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Digital Day

How Digitalization Changes Medicine

Apps to help us lead healthier lives, artificial intelligence to enhance monitoring of intensive care patients, and electronic diaries to improve the lives of multiple sclerosis sufferers: On Digital Day, UZH presents ways in which digital technology can change and advance medicine.
On Digital Day, local companies and Swiss universities showcase some of the chances of digitalization. (Picture used with permission)

Nobody knows exactly how many people in Switzerland suffer from multiple sclerosis (MS) and what their daily lives and the lives of those close to them are like. This is what the Swiss Multiple Sclerosis Society wants to change by setting up an MS registry to better understand the states of health of those affected as well as their life circumstances. To achieve this, MS patients are asked to keep an electronic diary on an easy-to-use online platform about their health, the pain they experience, and the restrictions in their daily lives, among other things.

This information is intended to shed light on the various burdens that accompany MS, both in patients’ private as well as professional lives. Based on this data, which is provided voluntarily, experts can develop measures for improving the quality of life of MS patients and for the treatment of MS.

The MS registry is run by the University of Zurich’s Epidemiology, Biostatistics and Prevention Institute (EBPI). In the main exhibition of Digital Day in Zurich Main Station, researchers from the EBPI will present this registry and explain how its data can be used to improve the lives of MS patients.

Coached by an app

At UZH’s stand devoted to health, visitors can also find out how an app may help them to change their own lives. Psychologists and IT experts at UZH have worked together to develop PEACH, an app that uses targeted interventions to support people in reducing social anxiety, for example, or changing certain aspects of their lives, such as eating habits.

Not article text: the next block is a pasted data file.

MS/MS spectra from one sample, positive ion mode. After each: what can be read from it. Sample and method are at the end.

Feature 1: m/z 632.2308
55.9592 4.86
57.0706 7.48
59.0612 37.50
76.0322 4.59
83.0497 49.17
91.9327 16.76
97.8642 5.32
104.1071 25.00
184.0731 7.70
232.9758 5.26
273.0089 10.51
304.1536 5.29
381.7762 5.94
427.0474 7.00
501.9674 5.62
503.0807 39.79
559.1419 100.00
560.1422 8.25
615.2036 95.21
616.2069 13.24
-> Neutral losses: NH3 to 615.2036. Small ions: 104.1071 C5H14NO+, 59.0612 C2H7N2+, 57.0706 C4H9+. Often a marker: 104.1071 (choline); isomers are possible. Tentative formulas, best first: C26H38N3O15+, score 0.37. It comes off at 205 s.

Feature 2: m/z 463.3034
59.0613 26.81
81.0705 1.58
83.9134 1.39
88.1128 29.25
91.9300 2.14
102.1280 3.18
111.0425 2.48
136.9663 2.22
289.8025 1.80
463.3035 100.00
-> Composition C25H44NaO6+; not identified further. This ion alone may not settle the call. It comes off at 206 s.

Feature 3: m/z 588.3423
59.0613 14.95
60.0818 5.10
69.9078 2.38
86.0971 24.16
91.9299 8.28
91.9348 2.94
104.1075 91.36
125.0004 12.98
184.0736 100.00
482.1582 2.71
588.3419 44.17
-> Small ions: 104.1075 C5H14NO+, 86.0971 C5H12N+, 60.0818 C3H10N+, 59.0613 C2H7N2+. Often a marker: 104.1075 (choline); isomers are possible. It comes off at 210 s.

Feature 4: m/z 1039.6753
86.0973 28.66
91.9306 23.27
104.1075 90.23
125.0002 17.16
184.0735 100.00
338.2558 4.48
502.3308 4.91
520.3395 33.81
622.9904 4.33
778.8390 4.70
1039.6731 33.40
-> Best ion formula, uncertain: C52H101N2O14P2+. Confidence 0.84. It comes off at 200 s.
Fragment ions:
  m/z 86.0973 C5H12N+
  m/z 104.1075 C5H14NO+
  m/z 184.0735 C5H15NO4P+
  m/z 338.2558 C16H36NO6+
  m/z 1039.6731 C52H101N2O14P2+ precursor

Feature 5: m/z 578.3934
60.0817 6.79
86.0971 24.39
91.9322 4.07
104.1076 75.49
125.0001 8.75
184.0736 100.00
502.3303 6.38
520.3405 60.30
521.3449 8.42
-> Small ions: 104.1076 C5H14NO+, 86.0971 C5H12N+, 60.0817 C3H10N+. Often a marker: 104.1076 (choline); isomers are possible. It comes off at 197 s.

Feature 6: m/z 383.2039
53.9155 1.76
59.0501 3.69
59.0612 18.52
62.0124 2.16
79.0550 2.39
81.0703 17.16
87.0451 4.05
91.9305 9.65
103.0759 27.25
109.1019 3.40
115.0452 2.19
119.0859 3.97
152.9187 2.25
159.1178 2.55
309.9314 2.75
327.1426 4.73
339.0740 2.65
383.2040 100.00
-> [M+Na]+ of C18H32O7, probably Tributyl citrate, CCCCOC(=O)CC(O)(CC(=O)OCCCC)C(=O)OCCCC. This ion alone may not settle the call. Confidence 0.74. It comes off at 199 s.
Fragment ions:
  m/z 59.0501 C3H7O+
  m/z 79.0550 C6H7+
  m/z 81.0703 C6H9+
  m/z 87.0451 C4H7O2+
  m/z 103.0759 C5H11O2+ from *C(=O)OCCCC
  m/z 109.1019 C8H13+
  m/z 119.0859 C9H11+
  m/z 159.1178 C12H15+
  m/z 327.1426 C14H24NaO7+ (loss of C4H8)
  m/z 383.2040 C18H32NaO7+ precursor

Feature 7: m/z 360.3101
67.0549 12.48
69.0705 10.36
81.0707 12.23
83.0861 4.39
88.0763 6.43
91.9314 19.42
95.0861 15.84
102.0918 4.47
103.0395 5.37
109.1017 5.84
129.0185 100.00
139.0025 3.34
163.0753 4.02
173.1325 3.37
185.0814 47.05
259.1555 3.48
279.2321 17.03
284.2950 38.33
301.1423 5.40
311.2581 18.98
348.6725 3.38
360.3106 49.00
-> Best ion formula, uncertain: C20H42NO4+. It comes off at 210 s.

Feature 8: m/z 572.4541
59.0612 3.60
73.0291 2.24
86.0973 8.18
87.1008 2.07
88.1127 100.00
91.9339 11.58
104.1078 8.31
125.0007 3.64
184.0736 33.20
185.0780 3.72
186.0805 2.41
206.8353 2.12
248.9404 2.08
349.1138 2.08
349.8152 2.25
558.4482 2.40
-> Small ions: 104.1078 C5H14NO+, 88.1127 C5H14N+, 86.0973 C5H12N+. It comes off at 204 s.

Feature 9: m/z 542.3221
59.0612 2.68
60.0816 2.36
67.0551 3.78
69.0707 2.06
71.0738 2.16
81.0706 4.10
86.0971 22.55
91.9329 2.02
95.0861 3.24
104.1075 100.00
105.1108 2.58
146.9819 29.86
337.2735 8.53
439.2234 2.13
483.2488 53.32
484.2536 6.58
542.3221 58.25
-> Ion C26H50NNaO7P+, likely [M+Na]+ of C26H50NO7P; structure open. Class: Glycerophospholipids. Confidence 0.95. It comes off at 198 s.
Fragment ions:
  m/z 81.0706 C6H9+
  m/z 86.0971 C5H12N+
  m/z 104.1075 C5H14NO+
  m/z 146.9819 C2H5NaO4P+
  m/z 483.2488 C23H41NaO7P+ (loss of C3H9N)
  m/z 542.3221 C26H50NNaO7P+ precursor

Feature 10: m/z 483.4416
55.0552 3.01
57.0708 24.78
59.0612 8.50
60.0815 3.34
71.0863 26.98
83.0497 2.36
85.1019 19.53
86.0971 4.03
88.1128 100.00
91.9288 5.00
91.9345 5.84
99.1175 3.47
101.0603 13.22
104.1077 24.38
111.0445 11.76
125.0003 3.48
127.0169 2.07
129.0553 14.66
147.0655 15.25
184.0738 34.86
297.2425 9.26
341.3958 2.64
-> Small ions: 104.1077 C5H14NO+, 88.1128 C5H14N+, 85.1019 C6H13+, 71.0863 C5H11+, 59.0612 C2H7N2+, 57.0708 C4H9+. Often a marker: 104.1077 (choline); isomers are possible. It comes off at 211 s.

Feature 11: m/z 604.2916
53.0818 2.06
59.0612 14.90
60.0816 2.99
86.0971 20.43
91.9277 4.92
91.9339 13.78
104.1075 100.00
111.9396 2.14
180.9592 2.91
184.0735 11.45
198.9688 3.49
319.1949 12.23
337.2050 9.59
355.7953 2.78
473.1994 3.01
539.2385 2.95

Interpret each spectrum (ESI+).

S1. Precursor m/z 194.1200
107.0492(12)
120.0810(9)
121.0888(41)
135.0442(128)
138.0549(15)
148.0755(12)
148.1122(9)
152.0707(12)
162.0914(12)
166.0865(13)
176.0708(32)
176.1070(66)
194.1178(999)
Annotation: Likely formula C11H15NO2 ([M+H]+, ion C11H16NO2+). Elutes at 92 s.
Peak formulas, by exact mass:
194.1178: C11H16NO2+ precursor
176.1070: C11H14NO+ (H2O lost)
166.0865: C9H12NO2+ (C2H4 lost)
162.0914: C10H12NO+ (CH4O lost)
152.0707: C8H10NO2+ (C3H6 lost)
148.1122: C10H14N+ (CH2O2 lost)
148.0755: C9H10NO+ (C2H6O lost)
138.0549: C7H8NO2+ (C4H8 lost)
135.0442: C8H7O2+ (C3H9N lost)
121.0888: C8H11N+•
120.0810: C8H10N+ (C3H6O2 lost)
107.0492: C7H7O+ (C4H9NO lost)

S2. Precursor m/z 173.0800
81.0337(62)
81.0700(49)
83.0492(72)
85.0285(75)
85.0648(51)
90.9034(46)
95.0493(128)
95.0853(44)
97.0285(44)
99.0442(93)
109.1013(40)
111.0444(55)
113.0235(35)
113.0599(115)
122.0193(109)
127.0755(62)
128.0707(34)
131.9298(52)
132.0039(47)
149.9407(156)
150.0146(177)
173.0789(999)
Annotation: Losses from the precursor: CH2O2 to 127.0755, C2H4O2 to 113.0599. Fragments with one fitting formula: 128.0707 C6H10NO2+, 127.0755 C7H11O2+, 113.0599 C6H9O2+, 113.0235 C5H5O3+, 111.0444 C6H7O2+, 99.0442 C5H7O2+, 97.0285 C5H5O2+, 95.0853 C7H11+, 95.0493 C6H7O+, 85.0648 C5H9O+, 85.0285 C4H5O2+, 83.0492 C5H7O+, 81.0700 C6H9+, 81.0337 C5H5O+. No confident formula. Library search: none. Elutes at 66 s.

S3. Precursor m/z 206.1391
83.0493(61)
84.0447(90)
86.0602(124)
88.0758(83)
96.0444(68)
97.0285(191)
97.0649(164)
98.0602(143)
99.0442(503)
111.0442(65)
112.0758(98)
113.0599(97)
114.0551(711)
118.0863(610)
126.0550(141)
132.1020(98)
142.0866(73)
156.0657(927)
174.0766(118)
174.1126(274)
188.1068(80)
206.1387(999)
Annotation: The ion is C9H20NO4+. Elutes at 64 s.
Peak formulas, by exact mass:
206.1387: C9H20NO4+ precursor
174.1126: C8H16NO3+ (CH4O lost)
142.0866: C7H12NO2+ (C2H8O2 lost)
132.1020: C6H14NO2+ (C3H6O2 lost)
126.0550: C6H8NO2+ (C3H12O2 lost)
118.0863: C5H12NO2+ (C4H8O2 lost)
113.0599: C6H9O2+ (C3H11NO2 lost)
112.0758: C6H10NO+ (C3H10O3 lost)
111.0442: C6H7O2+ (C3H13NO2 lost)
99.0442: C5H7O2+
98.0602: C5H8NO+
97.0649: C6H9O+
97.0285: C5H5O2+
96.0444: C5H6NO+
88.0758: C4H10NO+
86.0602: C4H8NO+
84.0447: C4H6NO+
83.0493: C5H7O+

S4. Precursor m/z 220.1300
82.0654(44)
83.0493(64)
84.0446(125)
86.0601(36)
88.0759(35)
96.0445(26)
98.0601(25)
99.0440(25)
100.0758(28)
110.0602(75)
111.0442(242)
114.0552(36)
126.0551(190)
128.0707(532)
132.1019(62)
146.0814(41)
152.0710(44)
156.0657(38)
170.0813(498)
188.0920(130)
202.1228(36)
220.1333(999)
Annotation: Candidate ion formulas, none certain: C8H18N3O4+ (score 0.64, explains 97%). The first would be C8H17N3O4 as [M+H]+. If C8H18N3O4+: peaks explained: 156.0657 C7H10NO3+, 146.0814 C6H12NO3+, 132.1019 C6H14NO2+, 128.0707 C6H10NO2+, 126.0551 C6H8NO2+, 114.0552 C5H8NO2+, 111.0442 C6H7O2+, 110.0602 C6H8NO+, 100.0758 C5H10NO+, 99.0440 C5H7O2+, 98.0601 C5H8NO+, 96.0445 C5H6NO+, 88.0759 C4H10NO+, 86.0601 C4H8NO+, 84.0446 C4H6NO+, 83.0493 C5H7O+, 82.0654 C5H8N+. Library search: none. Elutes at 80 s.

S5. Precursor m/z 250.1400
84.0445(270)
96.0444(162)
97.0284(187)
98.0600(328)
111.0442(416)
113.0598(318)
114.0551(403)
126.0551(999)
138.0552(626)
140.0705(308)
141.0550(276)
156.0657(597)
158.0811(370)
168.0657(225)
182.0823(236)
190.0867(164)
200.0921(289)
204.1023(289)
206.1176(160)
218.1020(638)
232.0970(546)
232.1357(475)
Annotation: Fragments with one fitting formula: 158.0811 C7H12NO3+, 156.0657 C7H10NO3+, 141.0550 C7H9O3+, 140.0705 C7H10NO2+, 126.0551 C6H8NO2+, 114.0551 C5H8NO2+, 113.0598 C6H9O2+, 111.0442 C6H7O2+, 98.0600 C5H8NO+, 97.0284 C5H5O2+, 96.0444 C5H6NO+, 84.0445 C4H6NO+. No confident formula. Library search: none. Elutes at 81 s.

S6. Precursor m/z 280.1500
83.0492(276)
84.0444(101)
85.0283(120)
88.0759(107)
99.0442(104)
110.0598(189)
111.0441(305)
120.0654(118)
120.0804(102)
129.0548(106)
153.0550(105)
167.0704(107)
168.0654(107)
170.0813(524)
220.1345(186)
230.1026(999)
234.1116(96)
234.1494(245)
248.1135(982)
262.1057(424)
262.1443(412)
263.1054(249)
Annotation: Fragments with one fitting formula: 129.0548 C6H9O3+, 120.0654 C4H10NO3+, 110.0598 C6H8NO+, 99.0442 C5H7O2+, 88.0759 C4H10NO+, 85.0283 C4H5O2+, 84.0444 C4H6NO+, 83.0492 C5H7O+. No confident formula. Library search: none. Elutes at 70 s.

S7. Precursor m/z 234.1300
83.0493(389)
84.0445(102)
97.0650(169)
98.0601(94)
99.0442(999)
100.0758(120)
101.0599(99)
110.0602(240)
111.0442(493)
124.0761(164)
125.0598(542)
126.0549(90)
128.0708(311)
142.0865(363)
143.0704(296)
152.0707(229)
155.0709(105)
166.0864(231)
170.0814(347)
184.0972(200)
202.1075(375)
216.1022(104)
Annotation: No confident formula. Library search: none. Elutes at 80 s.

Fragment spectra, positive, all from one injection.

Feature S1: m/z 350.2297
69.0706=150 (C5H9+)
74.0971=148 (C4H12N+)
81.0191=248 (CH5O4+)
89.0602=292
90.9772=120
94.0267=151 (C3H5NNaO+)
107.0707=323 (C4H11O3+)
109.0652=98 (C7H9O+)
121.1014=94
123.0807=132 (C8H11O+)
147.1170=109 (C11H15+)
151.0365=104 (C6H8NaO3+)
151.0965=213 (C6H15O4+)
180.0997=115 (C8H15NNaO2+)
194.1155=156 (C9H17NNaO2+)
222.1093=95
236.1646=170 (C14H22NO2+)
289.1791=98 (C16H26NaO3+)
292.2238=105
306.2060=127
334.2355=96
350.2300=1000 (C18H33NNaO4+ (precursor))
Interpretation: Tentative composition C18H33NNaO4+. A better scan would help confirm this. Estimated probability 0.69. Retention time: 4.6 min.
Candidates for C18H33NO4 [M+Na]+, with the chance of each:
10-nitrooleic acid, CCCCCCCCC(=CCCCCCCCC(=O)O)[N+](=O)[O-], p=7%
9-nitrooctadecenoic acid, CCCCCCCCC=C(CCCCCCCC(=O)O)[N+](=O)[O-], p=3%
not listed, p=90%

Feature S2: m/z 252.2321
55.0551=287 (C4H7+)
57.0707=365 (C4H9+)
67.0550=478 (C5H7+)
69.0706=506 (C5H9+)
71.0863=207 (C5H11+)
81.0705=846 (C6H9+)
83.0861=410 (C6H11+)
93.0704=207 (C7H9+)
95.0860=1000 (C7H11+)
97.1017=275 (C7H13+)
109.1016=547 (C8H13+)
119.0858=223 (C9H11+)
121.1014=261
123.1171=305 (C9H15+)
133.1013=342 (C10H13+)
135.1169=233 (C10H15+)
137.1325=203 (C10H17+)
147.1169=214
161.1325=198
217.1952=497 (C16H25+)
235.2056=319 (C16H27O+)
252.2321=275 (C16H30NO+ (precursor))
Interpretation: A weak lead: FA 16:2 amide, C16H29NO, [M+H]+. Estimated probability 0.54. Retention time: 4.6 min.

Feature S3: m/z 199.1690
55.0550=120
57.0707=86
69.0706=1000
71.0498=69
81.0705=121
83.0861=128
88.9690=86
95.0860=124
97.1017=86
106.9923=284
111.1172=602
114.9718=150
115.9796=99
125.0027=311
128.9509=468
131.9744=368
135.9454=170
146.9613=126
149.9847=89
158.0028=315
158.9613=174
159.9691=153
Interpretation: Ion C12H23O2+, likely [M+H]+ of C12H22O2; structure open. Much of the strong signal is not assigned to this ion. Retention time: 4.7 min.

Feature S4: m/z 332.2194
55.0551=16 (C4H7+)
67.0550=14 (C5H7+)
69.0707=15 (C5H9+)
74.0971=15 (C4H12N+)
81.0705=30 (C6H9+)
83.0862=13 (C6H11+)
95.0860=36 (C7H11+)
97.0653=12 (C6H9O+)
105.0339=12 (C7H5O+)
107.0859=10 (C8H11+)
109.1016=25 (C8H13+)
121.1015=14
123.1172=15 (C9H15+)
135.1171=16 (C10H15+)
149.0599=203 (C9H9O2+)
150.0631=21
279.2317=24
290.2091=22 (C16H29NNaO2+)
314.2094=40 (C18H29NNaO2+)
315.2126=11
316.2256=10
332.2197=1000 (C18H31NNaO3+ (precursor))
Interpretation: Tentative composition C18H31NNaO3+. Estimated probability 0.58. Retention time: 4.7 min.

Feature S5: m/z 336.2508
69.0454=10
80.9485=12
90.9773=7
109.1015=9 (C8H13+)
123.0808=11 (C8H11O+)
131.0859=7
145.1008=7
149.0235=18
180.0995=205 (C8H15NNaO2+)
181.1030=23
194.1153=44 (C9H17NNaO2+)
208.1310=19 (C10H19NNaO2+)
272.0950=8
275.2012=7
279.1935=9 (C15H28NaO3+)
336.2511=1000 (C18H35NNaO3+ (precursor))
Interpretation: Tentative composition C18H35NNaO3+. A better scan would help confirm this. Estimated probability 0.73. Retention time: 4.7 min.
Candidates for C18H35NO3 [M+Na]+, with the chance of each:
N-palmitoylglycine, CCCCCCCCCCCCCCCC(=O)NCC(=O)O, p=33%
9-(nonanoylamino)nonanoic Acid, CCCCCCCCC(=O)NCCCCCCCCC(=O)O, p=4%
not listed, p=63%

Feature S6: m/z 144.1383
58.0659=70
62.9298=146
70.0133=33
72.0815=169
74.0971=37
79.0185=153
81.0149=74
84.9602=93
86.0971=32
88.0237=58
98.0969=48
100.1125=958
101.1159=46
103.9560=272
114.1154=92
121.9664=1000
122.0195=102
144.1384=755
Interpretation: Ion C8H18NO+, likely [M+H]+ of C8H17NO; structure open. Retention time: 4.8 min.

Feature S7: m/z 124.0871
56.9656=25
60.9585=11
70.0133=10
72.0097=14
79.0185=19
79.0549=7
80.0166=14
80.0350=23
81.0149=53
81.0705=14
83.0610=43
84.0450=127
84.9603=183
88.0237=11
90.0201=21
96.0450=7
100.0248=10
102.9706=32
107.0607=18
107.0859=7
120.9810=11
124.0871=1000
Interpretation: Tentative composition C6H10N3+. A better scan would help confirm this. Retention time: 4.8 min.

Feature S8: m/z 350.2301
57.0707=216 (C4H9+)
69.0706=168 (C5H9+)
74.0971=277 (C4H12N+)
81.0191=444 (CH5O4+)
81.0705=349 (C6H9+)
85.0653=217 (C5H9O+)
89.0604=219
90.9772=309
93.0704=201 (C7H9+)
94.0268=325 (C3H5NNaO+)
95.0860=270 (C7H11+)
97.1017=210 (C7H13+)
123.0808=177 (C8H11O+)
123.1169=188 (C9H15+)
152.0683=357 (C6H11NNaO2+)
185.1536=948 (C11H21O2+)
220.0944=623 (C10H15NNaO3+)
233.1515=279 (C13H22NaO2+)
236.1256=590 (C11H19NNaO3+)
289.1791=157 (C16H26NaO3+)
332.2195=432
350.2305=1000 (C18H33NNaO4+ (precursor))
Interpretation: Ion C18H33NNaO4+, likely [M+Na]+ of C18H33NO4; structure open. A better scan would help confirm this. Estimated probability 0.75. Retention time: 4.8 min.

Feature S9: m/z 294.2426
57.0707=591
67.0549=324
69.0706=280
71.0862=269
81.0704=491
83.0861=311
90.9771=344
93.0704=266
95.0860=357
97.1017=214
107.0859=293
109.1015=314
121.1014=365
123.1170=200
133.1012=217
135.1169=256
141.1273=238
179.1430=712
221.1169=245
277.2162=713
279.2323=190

Getting digital: UZH researchers present new insights from research to the general public. (Picture: Thomas Poppenwimmer)

Researchers from UZH and ETH Zurich will hold a series of short talks and lab tours during lunchtime or in the evening to explain how digitalization is used in research and technology. The Institute of Forensic Medicine, for example, will demonstrate how forensic experts use digital reconstruction, VR goggles and imaging techniques to investigate crimes and accidents.

Artificial intelligence in the emergency room

In the emergency room of the UniversityHospital Zurich’s Department of Neurology, large amounts of medical data are collected several times per second. A presentation will shed light on how this data can be analyzed using artificial intelligence and machine learning, for example to recognize signs of possible epileptic seizures or circulatory problems at an early stage.

Virtual reality also supports physiologists in investigating kidneys, for example. State-of-the-art imaging techniques make it possible to capture all of the branches in the blood vessel system of kidneys in high resolution and create a digital 3D model. This allows researchers to observe the kidney in a virtual three-dimensional space using VR goggles and use this model to simulate physical and molecular processes. Researchers can thus gain a better understanding of the complex processes that take place inside the organ. The presentation will also offer insights into how to create a digital 3D model of the kidney of a mouse.

Various short talks focus on how digitalization can be used for research purposes. (Picture: Thomas Poppenwimmer)

Augmented reality to prepare for surgery

Digital Day also offers visitors the chance to go on a tour of the lab of the Translational Neuromodeling Unit and, through a simple experiment, learn how the diagnosis and treatment of psychosomatic disorders can be improved through mathematical models.

At Balgrist University Hospital, visitors can find out how surgery is planned and how surgeons use augmented reality and 3D printing in their meticulous preparations for orthopedic operations. Augmented reality involves superimposing images or videos with computer-generated information or digital objects. These then provide surgeons with additional information during the operations.